Re: FW: Font-family specification
On Thu, 25 Jan 1996, Chris Wilson (PSD) wrote:
> I sent this a couple days ago, but our mail service burped and ate it. :^(
> I'll try again.
> I stated a while ago that I would like to see the font-family specification
> change from a whitespace-separated list, with spaces in font names changed
> to dashes, to a comma-separated list, with whitespace allowed in font family
> names. I would like to more strongly recommend that this be done, and here
> are a number of reasons why:
> 1) Commas are rarely if ever used in font names; spaces are widely used.
> Some of the most popular fonts on the Microsoft Windows platform (remember,
> it is the most popular OS out there) have spaces in their names (e.g.,
> "Times New Roman") - to force document authors to make this translation is,
> I believe, foolish. Although ideally all stylesheets will be authored by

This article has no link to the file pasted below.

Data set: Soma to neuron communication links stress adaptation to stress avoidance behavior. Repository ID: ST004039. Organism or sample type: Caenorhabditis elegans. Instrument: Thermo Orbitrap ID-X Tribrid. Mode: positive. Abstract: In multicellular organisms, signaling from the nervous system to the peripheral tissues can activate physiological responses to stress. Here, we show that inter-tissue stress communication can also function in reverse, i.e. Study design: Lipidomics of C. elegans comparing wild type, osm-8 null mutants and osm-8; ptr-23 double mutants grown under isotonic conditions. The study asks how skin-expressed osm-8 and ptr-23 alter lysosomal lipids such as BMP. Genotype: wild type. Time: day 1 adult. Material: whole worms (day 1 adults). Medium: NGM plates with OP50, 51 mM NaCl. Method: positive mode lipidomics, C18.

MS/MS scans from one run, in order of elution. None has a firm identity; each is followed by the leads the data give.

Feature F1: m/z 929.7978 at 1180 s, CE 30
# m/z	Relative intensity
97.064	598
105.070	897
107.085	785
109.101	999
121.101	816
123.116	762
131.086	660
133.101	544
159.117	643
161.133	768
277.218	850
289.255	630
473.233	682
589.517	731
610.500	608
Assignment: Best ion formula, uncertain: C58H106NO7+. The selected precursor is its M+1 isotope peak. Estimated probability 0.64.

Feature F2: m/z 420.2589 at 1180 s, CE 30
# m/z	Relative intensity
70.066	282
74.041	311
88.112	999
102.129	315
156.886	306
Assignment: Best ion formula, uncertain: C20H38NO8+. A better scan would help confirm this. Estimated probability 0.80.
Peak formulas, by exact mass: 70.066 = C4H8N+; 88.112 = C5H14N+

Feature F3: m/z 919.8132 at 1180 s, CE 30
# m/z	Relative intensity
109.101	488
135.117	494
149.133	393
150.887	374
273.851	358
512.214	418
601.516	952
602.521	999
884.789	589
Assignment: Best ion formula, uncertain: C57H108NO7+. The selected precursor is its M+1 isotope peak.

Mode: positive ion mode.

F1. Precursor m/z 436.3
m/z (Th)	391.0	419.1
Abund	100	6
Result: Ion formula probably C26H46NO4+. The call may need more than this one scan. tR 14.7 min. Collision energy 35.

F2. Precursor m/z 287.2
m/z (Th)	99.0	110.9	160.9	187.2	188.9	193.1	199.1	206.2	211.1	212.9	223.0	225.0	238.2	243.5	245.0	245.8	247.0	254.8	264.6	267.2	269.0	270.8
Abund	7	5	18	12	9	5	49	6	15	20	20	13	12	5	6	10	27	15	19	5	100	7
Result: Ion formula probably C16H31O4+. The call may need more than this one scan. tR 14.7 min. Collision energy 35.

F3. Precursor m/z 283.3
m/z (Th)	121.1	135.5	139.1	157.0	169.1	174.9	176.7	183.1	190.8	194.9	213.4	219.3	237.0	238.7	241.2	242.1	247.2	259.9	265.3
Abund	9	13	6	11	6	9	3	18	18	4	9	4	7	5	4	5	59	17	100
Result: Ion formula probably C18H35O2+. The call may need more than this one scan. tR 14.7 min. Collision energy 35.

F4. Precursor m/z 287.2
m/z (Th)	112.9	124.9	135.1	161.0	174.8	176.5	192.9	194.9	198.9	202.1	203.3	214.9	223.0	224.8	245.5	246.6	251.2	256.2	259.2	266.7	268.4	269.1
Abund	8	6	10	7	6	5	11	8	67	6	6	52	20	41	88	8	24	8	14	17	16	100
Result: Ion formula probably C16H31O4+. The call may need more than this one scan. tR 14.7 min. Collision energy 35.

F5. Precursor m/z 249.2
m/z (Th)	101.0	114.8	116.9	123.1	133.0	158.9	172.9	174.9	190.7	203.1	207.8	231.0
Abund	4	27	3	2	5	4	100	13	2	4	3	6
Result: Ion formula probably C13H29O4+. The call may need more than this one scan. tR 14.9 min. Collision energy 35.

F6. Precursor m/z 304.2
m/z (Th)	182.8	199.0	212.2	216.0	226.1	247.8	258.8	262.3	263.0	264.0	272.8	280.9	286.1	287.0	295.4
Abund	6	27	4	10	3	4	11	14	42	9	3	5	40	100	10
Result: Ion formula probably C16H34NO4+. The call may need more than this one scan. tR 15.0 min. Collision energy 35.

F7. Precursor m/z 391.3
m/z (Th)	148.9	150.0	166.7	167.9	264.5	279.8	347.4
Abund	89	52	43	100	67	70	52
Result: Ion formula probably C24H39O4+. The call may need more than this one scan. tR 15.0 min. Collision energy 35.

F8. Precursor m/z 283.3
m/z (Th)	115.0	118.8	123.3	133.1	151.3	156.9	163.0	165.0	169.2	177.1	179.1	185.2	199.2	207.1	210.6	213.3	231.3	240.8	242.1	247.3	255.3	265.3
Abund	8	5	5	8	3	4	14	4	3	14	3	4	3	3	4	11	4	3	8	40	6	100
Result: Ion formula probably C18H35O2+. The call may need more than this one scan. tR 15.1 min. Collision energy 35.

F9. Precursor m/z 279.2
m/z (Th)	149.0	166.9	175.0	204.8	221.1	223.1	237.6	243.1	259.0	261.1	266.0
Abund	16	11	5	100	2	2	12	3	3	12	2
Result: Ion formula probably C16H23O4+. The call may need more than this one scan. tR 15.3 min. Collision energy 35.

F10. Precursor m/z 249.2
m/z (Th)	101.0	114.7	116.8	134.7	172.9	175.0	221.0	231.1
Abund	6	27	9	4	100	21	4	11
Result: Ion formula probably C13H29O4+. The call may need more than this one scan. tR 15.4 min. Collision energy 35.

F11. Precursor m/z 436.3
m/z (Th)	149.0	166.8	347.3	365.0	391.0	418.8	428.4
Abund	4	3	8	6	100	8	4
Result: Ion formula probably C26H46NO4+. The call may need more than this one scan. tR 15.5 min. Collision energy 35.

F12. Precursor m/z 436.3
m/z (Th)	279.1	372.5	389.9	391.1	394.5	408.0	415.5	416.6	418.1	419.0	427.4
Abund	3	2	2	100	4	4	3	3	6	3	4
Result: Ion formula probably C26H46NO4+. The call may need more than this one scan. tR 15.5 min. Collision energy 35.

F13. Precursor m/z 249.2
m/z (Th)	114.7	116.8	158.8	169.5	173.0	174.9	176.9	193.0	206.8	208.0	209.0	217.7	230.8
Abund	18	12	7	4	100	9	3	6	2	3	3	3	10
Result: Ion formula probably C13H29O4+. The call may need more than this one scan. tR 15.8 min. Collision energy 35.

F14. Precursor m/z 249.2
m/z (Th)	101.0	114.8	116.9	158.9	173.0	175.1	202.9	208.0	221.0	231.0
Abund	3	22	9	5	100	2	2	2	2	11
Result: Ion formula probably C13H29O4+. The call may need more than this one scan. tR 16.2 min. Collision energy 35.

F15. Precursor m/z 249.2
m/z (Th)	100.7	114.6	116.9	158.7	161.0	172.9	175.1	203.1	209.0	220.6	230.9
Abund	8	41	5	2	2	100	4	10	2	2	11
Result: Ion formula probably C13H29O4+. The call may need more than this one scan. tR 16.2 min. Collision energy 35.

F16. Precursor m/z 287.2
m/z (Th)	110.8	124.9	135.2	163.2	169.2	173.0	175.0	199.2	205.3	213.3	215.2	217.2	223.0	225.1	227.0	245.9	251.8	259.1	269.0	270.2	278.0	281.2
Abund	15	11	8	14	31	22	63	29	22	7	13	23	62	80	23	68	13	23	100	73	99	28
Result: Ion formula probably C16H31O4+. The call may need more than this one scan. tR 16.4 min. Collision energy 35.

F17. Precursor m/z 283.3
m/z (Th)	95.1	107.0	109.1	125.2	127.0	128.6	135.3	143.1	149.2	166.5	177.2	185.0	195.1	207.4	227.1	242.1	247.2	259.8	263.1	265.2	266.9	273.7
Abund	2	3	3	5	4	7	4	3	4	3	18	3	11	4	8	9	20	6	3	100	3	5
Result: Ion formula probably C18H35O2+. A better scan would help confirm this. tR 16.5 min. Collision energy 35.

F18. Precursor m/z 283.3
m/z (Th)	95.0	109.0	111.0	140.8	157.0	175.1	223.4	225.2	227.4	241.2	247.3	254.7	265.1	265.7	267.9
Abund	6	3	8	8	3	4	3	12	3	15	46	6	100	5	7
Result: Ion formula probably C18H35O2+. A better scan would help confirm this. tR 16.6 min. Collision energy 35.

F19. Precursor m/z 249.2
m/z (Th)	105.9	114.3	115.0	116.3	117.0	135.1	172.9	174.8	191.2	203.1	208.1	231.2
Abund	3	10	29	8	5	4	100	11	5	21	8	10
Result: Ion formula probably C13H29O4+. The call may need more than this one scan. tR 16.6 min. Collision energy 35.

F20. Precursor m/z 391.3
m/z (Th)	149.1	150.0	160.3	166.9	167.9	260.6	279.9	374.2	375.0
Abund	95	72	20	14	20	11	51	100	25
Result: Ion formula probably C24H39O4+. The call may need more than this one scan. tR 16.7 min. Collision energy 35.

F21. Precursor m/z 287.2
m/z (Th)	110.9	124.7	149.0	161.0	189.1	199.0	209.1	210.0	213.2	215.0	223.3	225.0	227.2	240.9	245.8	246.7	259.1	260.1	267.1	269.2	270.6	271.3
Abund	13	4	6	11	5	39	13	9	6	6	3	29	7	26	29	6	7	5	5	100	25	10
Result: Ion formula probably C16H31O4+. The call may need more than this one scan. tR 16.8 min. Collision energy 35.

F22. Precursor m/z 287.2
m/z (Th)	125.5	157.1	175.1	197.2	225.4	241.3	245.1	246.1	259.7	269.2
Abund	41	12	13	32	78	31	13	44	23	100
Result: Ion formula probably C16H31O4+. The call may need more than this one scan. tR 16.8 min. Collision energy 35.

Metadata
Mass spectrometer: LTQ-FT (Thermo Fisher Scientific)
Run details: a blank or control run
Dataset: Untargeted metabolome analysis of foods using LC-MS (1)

> machine, not by hand, this is unrealistic in the short term.
> 2) Comma-separated, with whitespace allowed, is how the Microsoft <FONT
> FACE=""> extension works, so some people with be used to using that
> 3) There is no easy way to auto-convert between the two, since "Times New
> Roman" might be in whitespace-separated format, and equate to
> "Times,New,Roman". Bleah.
> 4) Most importantly, spaces need to be preserved in font names for copyright
> reasons. This actually means the names need to be preserved completely, but
> I'm assured commas are not a problem. In a quick look at the 58 fonts
> installed on my system, none of them use commas, but only 14 of them do
> *NOT* use spaces in their names.
A simpler solution comes to mind: use double or single quotes around the
font name: "Lucida Bright" or 'Lucida Bright', for example, would have no
problems in a space-delimited list. (I only suggest the single-quote
version(') for use inside the STYLE attribute, because I personally think
it looks uglier, and font names may use the apostrophe (also ') for
possessives.) So, for example, "Dave's Wild, Wacky and Wonderful Waterfall
Font" would be perfectly legal in a space- or comma-separated list.
Benjamin C. W. Sittler